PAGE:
We need a Joel to-day. For his wages we would award him starvation. He would not live in kings" houses. There is nothing to-day in Church or state that does not need pulling to pieces, cross-examination, analysis, that all that is good therein—and there is much good—may be brought into new cohesion, and set to new and fuller uses. Men are bribing men, and then going to the Sunday school; many are saying, If you will get this property on these terms through my hands it will be on the understanding that—And the all but silent reply Isaiah , That will, of course, be understood. And then they go to church! They say, This is public property, and is not like private property; and if I can arrange this for you, the commission will be—You understand what I mean; and then they go to some Liberal meeting and shout, "The people for ever!" or to some Tory meeting, and say, "Church and Queen!" If some Joel were to come he would be starved—he must be starved. No one ever came to do Messianic work who was not nailed and pierced and crucified. It is in vain to preach peace until we have first preached repentance; it is mischievous to say, Peace, peace, where there is no peace; it is iniquity in the sight of God to daub the wall with untempered mortar. Nothing is settled until it is settled at the foundations. A painted cheek is not a healthy one; the true colour must come up from the heart, and write itself in healthy hue on the face. Having preached repentance, we can then preach peace—we ought to preach peace. This was the method of Jesus Christ. He began to preach by saying, "Repent"; after that came all the sweet gospel of offered love, of sacrifice, of pure doctrine, of noble life, and then came the wondrous mystery of the Cross—Christ being delivered because of our offences, and raised again because of our justification: the mystery of the Atonement, the mystery of Calvary, the ineffable mystery of the Just dying for the unjust, that men might be saved. But first there must be Joel -like denunciation, criticism, exposure, and afterwards there shall come all that Christ has to say, Peace on earth, goodwill toward men—all that Christ can do by way of reconciliation, and until Christ has undertaken the case we undertake it in vain. Except the Lord keep the city, the watchmen cannot keep it; except the Lord build the city, the masons cannot put it up. It is the Lord that doeth all things, but he must have all his ministers at work—his denunciators, his prophets that fear no face of clay, his singers that know the subtlety and wizardry of music, and his apostles who come with great gospel speeches to heal broken hearts and dry the tears of repentance. It is in the midst of this mystery that we are set. Blessed is that servant who shall be found waiting, working, watching, when his Lord cometh!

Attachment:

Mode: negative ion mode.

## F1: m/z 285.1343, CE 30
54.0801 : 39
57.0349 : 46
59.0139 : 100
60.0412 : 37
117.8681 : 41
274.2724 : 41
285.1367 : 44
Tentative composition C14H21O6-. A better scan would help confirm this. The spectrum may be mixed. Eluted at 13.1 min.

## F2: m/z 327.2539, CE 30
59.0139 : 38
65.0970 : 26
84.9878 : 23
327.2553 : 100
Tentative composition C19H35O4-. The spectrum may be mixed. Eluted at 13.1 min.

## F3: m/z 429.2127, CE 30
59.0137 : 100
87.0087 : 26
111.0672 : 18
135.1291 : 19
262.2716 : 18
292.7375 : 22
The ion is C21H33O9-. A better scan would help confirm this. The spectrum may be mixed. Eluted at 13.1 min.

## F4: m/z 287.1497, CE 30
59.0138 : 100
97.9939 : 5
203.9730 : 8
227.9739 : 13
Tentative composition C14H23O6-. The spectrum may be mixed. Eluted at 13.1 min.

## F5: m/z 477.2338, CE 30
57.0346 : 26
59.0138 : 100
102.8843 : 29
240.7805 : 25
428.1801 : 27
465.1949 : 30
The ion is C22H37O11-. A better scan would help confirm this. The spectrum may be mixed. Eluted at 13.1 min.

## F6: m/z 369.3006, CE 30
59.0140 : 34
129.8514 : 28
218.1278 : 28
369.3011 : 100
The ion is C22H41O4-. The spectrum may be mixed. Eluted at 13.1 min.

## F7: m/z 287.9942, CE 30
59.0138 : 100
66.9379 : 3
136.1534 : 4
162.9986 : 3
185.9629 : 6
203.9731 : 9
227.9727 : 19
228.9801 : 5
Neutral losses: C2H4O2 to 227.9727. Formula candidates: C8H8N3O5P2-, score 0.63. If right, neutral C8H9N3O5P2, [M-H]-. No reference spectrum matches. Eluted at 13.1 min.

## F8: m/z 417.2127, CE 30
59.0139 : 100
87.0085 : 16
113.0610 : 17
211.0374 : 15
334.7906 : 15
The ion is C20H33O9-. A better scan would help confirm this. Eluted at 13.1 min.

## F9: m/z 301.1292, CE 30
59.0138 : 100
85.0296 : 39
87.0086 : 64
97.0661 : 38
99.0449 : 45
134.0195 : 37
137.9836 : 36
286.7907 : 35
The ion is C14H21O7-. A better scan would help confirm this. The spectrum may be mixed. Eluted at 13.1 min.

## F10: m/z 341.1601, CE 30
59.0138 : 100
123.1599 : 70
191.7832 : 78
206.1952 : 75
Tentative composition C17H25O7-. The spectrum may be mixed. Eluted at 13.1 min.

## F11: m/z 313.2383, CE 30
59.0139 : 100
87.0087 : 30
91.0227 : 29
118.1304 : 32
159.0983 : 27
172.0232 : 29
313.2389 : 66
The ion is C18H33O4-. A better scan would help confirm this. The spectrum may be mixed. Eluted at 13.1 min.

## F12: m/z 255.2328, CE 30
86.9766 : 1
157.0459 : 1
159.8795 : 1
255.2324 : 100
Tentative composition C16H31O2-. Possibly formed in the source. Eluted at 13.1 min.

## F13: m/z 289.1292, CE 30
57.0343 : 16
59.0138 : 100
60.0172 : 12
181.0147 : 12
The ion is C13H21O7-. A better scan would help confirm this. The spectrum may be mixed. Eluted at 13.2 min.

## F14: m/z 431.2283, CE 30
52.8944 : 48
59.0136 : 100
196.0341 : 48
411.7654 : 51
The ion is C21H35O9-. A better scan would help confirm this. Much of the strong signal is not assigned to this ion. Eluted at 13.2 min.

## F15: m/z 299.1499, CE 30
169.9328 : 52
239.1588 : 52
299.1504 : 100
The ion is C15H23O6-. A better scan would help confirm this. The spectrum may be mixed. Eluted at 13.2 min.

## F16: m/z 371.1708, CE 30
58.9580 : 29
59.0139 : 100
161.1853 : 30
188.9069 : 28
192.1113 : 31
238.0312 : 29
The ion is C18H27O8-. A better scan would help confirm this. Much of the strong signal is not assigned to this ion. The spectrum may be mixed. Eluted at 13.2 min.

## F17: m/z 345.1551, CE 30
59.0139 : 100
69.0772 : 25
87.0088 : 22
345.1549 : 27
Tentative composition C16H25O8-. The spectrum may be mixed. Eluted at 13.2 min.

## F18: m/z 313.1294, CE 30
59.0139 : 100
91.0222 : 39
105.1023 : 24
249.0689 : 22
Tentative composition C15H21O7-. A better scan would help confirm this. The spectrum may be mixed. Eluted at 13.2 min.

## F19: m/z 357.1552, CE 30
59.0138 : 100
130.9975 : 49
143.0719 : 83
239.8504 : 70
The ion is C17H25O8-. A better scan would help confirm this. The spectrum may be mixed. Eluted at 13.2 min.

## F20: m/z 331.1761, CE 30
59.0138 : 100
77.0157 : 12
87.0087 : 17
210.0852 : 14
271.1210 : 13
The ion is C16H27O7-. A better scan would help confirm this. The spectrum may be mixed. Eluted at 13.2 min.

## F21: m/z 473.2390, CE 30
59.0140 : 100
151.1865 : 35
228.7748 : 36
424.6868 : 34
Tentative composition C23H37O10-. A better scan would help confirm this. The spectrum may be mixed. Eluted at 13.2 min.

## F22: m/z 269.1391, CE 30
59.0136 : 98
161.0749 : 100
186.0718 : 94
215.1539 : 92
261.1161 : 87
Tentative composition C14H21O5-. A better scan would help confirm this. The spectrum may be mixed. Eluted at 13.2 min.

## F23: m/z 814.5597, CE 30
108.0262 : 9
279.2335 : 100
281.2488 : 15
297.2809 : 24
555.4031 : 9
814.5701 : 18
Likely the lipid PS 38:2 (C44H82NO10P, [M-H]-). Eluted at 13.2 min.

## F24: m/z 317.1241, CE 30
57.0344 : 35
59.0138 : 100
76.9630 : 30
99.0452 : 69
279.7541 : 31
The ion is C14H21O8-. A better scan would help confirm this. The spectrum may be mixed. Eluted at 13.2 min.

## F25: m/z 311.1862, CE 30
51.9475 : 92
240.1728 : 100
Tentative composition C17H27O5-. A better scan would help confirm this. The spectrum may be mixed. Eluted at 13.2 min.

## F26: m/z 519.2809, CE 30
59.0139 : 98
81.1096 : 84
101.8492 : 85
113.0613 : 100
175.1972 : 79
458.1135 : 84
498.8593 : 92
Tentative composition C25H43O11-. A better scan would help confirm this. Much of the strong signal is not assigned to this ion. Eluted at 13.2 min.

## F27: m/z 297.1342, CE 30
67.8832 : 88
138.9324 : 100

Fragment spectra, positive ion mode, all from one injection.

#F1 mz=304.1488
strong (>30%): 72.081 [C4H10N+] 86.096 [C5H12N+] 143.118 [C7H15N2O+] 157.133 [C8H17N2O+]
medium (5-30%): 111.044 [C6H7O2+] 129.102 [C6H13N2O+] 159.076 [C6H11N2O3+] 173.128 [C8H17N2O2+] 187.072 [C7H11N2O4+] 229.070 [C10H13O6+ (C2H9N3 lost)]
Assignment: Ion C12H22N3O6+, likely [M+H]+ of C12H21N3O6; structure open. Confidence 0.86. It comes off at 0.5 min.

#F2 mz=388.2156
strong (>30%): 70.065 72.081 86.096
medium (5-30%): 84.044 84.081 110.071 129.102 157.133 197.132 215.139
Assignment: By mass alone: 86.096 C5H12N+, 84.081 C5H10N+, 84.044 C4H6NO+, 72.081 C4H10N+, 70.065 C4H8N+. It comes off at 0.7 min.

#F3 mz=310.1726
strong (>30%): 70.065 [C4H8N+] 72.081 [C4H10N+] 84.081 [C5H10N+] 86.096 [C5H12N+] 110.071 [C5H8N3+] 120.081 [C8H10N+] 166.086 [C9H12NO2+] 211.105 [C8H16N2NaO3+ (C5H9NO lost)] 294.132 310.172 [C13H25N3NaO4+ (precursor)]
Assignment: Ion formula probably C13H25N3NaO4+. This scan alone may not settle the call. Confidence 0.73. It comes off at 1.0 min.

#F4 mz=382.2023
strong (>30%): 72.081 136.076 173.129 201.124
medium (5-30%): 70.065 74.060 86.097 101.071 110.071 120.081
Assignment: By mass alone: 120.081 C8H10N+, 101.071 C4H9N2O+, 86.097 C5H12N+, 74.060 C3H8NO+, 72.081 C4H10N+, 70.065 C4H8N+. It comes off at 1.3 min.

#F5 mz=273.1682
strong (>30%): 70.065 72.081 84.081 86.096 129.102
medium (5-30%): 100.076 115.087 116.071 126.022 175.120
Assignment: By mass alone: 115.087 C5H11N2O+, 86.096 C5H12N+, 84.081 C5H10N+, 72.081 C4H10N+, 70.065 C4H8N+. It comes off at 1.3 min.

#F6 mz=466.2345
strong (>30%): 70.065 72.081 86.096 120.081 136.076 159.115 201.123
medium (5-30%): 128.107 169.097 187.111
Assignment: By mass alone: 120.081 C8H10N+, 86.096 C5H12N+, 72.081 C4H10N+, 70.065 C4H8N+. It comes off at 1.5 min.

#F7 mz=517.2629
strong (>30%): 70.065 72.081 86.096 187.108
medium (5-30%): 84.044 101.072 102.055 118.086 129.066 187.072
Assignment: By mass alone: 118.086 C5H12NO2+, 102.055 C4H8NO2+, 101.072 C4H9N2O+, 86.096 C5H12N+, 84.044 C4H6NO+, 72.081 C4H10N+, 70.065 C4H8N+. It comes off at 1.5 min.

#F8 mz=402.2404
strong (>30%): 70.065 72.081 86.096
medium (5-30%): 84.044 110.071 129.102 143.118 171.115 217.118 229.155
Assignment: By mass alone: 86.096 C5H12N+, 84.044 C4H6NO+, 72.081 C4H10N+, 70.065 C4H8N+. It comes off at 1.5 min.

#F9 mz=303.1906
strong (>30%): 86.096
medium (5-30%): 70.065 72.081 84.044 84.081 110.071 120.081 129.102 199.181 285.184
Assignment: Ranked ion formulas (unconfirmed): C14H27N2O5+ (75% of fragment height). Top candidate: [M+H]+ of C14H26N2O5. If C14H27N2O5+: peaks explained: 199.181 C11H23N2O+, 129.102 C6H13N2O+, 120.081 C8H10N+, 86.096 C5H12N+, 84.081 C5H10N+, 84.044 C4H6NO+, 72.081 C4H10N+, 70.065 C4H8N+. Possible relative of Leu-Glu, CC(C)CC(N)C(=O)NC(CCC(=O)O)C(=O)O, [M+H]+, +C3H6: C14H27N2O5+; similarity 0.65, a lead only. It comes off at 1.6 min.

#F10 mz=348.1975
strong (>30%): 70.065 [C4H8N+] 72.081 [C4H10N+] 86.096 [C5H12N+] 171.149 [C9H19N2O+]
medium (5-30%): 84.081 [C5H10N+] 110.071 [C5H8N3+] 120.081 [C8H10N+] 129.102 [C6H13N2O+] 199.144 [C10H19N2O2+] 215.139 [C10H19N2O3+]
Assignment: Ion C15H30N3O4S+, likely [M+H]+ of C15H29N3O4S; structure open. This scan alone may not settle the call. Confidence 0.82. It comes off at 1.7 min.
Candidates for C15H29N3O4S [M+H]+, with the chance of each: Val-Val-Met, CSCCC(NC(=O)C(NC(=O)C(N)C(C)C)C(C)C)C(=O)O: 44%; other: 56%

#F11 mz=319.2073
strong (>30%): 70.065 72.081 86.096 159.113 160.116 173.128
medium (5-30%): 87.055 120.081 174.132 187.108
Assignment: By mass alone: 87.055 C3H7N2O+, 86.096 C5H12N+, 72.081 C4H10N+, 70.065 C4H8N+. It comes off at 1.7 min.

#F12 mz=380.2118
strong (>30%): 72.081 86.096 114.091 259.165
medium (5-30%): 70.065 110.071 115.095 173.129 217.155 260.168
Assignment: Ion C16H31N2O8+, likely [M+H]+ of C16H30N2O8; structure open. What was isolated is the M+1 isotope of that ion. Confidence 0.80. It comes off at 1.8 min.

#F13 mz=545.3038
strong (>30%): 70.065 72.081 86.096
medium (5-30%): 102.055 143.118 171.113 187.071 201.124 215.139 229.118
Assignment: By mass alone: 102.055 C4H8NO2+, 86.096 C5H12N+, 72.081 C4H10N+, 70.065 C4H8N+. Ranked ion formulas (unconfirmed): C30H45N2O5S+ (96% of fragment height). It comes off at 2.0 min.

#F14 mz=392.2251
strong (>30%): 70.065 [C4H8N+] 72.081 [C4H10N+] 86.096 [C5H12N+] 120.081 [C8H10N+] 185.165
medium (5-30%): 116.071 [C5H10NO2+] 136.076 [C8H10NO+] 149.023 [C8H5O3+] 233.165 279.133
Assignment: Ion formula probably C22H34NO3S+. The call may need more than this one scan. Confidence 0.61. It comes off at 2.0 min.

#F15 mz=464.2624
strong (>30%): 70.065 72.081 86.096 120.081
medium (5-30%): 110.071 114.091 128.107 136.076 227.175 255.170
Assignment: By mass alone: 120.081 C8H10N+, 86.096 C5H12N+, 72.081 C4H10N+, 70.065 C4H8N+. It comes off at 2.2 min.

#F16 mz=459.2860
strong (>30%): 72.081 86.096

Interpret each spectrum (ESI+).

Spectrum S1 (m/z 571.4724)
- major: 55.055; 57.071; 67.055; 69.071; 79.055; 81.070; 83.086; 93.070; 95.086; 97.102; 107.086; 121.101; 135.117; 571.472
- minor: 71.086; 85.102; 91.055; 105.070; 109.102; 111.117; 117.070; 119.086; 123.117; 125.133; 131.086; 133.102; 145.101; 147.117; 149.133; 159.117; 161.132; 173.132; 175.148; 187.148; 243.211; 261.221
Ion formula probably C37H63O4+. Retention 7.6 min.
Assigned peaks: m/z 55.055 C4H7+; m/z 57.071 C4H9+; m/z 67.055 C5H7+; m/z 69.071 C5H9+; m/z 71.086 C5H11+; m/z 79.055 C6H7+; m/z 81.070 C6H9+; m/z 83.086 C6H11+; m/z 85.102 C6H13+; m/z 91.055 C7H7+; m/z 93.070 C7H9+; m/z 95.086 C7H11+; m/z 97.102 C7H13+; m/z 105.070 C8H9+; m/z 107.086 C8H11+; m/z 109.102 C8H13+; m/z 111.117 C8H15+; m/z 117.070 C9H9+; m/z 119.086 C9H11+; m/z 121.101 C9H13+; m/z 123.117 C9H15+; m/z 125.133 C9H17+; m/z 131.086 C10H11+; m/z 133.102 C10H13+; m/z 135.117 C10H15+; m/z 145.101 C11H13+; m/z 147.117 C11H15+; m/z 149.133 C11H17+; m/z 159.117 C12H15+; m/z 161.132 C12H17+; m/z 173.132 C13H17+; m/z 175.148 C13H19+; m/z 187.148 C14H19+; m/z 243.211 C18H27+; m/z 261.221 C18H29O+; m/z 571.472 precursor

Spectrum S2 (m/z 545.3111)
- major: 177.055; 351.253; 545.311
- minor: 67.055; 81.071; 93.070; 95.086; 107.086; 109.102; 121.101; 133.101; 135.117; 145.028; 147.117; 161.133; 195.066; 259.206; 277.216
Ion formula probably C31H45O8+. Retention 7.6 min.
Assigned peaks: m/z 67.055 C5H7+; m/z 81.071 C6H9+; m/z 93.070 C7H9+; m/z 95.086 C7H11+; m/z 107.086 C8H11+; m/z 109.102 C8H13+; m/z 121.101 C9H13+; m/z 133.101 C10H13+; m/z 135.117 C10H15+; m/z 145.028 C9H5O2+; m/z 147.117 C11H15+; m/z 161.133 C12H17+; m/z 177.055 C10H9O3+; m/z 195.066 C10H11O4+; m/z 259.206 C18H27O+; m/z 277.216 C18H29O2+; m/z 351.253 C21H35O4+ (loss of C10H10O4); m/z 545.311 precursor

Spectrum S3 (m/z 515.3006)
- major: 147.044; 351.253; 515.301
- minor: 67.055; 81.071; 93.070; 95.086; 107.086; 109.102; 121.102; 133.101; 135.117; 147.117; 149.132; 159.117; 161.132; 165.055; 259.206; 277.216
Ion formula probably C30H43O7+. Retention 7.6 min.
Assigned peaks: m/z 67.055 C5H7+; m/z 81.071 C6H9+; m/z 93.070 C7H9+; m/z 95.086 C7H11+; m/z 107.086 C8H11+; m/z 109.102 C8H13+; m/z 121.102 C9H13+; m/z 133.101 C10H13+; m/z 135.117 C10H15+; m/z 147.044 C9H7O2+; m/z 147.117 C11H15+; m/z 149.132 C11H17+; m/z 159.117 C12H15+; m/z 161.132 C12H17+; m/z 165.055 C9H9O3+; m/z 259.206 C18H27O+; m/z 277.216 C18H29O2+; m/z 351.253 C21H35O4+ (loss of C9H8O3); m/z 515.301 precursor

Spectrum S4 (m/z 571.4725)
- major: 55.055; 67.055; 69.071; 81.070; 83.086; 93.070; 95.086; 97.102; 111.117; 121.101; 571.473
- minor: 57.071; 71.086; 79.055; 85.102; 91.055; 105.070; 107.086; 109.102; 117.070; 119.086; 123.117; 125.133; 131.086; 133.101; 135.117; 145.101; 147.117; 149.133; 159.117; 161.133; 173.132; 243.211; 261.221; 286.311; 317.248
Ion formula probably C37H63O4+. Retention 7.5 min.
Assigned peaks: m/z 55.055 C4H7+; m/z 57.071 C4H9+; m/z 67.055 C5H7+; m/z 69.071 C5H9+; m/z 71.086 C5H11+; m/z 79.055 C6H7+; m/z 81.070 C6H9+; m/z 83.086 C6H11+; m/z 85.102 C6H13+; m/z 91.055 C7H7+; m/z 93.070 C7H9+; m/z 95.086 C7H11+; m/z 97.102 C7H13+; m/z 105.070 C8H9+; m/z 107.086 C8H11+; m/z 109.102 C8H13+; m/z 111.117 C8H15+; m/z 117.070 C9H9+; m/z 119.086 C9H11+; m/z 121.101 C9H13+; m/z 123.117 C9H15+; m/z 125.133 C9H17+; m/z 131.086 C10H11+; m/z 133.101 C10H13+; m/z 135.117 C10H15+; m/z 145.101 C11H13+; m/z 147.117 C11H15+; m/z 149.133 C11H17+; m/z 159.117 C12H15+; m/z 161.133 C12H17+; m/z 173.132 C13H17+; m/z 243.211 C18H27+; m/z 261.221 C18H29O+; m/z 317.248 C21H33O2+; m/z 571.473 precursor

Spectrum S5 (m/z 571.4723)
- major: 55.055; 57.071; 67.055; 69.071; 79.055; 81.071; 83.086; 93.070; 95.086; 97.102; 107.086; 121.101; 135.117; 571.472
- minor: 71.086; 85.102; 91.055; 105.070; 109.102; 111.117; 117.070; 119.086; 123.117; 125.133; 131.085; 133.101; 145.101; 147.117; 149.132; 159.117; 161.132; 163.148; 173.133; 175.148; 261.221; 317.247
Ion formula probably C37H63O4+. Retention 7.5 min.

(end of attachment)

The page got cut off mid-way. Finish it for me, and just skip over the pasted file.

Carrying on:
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Bibliography Information
Parker, Joseph. "Commentary on Joel 1:4". The People's Bible by Joseph Parker. http://odl.studylight.org/commentaries/jpb/joel-1.html. 1885-95.